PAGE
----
Huffman Joins MSNBC to Discuss California’s Humane Egg Law
WASHINGTON—In his first appearance on national television as a Congressman, Representative Jared Huffman (D-San Rafael) joined MSNBC’s Craig Melvin on NewsNation to discuss Missouri’s misguided lawsuit challenging California’s landmark egg law.
Click HERE to view Congressman Huffman’s interview:
A transcript of Congressman Huffman’s interview can be found below
Craig Melvin, host: Missouri’s Attorney General is suing the state of California essentially over chickens and eggs. In 2010, California passed a law barring eggs from being sold there that come from hens in cages that don't comply with new size standards. It goes into effect next year, meaning farmers in other states will have to make their coops larger if they want to sell their eggs in California.
Attorney General Chris Koster [from footage]: California has every right in the world to decide what type of housing they have for their chickens. But to close off the California market to the Missouri-based producers unless we expand our chicken houses is a breach of the U.S. commerce clause.
Craig Melvin: Joining me now, Democratic Congressman Jared Huffman of California. He actually wrote the legislation while he was in the California State Legislature. Congressman, good to see you. First of all, let me get your response to the suit.
Congressman Huffman: Well, Craig, I don't think it's a very serious lawsuit. The truth is states have every right to set their own health and safety and animal welfare standards. That has been upheld by the courts. All California has said is that they want all eggs sold in California to comply with the minimal standards that the voters established back in 2008.
Craig Melvin: Attorney General Koster has also said that he is worried about the kind of precedent that your law would set. Take a listen
Chris Koster [from footage]: If California is able to get away with deciding how big Missouri chickens coops should be, then they could tell us that very with to pick our soybeans by hand or move our corn to market it in solar powered trucks.
Craig Melvin: And here’s the thing, Congressman, and you’ll at least acknowledge this: we're talking about California. We’re not talking about Arkansas; we’re not talking about a smaller state. We’re talking about one of the largest states in this country. Missouri farmers, I understand it, sell about a third of their eggs to California. Koster said it would cost about $120 million for his farmers to comply with the law. How fair is that?
Congressman Huffman: Well, it's very fair because what California has done is said that anybody that wants to sell eggs in our state has to meet these minimal hen housing standards. These are standards passed for human health and safety and also for animal welfare. And a state's right to do that has been upheld time and time again. Recently under some litigation challenging California’s foie gras ban. That too was upheld. So we're not requiring anything different of Missouri egg producers, or Iowa egg producers that isn't required of California's own egg producers. If they want to sell in to our state, they need to meet our standards. That is fair.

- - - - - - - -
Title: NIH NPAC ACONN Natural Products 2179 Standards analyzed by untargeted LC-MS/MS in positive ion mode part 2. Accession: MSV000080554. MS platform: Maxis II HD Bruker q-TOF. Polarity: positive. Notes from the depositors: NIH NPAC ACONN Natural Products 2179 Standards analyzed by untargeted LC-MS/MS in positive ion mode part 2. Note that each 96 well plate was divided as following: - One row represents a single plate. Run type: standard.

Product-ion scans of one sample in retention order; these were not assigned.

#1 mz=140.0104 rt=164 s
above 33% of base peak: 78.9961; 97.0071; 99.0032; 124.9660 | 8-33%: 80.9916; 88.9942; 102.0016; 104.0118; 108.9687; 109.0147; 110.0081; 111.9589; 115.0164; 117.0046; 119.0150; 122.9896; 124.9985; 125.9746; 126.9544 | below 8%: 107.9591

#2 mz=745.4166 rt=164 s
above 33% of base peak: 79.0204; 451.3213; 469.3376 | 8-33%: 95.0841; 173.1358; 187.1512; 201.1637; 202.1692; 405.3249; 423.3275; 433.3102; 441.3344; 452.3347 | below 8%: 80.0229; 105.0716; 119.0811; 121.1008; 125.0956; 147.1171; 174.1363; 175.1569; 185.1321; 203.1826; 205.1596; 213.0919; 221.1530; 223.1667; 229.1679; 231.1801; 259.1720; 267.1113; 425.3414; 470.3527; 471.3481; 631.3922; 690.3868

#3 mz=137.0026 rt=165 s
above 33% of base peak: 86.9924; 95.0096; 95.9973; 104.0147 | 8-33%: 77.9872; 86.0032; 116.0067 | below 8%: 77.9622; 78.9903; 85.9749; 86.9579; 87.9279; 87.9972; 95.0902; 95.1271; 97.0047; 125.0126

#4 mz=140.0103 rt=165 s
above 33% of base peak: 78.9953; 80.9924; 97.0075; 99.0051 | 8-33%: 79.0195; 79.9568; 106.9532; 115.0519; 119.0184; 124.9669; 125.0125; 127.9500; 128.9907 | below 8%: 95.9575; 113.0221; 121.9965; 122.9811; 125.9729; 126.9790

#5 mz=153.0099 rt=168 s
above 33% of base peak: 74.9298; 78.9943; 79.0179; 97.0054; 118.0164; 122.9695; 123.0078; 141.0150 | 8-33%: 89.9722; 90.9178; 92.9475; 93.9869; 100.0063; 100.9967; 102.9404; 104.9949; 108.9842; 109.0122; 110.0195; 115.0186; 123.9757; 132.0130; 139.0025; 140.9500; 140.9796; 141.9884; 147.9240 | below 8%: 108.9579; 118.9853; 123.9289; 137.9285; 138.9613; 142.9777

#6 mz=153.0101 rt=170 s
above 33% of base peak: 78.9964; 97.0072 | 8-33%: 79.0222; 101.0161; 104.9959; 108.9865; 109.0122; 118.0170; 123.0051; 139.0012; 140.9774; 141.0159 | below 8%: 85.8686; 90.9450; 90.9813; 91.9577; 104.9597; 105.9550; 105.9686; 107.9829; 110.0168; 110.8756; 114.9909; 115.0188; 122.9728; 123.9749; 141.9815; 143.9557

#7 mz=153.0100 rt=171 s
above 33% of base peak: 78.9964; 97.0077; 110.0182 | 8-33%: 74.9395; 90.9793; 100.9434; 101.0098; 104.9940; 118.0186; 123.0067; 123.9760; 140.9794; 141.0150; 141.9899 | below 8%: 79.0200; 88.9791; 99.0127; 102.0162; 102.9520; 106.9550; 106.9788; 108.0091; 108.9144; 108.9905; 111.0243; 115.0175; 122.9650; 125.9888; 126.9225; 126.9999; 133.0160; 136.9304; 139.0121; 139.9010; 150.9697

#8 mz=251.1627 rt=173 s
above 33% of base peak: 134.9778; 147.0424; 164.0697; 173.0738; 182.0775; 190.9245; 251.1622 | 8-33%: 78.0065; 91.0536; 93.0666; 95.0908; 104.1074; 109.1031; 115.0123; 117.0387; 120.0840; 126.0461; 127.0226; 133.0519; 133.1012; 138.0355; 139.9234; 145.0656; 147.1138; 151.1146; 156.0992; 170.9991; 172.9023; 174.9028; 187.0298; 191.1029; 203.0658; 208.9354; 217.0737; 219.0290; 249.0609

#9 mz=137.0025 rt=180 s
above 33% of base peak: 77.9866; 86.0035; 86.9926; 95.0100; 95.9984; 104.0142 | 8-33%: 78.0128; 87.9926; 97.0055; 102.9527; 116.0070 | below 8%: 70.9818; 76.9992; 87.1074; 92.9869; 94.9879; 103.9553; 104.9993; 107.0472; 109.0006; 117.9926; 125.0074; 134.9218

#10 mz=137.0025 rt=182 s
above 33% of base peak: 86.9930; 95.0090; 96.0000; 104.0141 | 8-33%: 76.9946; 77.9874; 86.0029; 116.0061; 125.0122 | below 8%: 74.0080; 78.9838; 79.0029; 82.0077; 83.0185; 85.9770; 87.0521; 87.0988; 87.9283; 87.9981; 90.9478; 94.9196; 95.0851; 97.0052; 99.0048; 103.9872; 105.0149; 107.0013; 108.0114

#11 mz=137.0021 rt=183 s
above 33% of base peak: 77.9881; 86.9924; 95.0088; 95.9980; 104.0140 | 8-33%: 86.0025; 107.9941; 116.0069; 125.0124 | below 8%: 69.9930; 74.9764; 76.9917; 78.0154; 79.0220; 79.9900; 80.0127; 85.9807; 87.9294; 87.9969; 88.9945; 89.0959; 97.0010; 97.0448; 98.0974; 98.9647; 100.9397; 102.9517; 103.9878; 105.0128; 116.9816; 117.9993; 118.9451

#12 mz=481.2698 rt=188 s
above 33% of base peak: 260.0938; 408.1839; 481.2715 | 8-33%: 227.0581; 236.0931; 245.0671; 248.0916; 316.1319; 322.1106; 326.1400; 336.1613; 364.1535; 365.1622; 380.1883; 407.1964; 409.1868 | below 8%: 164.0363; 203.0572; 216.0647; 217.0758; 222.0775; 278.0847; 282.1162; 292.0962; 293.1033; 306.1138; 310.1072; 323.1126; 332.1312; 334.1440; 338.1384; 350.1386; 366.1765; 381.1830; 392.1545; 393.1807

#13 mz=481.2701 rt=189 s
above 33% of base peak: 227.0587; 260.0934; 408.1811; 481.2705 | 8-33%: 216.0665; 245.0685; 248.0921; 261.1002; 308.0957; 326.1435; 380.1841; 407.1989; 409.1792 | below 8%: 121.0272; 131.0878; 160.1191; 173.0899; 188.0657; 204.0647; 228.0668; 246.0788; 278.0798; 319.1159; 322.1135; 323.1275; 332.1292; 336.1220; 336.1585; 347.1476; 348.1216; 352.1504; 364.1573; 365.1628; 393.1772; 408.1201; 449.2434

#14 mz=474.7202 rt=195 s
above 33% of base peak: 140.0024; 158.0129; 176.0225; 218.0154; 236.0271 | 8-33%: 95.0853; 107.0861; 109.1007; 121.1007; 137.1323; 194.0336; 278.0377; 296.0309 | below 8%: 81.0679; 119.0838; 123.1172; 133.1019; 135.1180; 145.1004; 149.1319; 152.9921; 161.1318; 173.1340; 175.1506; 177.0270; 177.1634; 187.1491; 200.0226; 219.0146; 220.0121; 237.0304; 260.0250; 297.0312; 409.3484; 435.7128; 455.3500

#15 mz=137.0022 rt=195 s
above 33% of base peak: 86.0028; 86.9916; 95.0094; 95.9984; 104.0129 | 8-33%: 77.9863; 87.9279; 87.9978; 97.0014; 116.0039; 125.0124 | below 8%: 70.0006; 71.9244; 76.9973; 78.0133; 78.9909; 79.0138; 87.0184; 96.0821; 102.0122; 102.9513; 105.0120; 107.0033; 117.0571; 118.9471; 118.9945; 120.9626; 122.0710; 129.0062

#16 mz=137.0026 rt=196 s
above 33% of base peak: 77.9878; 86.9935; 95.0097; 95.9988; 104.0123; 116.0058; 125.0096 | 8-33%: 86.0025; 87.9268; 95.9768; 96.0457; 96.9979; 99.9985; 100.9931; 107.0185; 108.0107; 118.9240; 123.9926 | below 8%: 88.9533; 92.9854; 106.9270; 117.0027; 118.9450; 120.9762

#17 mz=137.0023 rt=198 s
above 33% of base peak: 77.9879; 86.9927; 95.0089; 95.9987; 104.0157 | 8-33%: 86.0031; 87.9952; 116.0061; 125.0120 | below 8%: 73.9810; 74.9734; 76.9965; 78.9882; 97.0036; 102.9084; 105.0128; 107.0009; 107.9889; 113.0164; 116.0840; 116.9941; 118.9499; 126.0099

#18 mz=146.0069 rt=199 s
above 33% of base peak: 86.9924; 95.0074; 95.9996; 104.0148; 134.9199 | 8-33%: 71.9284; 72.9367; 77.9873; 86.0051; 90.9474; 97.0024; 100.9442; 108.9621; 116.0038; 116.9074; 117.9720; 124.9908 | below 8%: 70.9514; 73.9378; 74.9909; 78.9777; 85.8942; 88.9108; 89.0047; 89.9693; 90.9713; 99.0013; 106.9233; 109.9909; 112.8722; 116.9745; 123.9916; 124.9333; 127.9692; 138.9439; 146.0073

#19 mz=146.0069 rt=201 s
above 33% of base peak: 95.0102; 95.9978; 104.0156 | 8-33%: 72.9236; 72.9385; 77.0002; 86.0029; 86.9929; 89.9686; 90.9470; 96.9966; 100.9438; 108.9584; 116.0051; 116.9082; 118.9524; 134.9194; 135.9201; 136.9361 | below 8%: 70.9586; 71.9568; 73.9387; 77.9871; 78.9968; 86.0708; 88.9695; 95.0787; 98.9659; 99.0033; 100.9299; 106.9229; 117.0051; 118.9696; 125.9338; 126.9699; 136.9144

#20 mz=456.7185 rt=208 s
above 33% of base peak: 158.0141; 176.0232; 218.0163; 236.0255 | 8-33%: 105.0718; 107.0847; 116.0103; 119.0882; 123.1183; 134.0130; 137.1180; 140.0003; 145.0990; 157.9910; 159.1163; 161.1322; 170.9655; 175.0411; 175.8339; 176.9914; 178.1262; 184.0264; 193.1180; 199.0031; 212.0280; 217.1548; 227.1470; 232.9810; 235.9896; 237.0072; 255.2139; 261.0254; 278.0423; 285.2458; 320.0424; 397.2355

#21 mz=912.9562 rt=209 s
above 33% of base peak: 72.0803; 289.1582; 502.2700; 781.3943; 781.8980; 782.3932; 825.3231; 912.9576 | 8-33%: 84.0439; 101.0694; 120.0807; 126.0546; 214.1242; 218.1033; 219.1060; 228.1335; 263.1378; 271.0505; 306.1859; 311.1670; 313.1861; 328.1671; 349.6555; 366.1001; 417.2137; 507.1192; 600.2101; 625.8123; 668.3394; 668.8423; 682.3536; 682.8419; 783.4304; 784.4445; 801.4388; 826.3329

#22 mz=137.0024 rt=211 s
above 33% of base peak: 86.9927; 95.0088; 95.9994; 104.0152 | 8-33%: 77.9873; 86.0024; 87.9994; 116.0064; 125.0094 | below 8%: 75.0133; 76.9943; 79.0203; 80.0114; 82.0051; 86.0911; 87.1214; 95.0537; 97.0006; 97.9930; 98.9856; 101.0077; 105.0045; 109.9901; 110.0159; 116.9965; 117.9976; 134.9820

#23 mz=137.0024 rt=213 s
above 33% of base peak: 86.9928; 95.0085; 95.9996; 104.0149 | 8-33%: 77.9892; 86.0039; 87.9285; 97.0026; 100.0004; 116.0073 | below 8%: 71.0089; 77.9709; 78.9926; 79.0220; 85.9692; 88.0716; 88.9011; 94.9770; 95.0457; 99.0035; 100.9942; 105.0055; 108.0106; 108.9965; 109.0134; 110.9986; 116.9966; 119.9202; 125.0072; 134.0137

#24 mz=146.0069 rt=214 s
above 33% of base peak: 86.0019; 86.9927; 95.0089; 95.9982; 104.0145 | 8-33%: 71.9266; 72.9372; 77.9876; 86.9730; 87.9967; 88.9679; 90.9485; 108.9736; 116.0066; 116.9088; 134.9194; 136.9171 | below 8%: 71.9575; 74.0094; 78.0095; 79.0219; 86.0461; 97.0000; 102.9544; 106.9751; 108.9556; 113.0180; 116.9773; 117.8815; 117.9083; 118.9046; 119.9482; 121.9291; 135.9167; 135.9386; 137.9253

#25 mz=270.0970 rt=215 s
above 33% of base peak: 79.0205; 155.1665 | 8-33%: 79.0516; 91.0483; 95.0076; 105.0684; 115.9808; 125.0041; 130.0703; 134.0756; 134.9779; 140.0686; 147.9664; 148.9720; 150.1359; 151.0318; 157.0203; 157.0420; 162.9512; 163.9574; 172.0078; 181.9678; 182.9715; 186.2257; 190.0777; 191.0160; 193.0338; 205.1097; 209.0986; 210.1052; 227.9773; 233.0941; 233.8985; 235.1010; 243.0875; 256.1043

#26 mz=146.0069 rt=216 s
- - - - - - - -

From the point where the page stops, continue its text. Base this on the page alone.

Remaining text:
Craig Melvin: Does it put California farmers at all at a disadvantage with egg farmers in other states by having to shell out money more to expand their cages?
Congressman Huffman: No, it's actually the opposite. What would put them at a disadvantage is if Missouri were to somehow prevail—I don’t think they will—in this lawsuit which would create a double standard. It would say that, fine, California can require these standards of its own egg producers, but unscrupulous producers out of state who don't want to set high standards for health and safety and animal welfare can swoop in and steal the market. That is not right. So, I’m very confident this lawsuit will be defeated and we should move on from here.
Craig Melvin: Congressman, really quickly, for folks who may not have been following the story very closely, what exactly was the impetus for the new law?
Congressman Huffman: Well, in 2008, California voters overwhelming passed an initiative that said that these battery cages where egg-laying hens are confined in incredibly concentrated conditions—they can never move around and spread their wings—California voters said we want a higher standard for eggs in our state. As written, it could have been interpreted to have a loophole that applied that standard only to eggs produced in California and not those that come in from out of state and are sold in California. So I introduced a law that passed bipartisan, signed by a Republican Governor in 2010. That’s what this is about. Missouri egg producers want to be able to skirt the standards that California consumers have set for eggs in our state.
Craig Melvin: Congressman, thank you so much. It’s a fascinating debate. We’ll going to continue watching this as well. I do appreciate your time.
Congressman Huffman: Thanks for having me.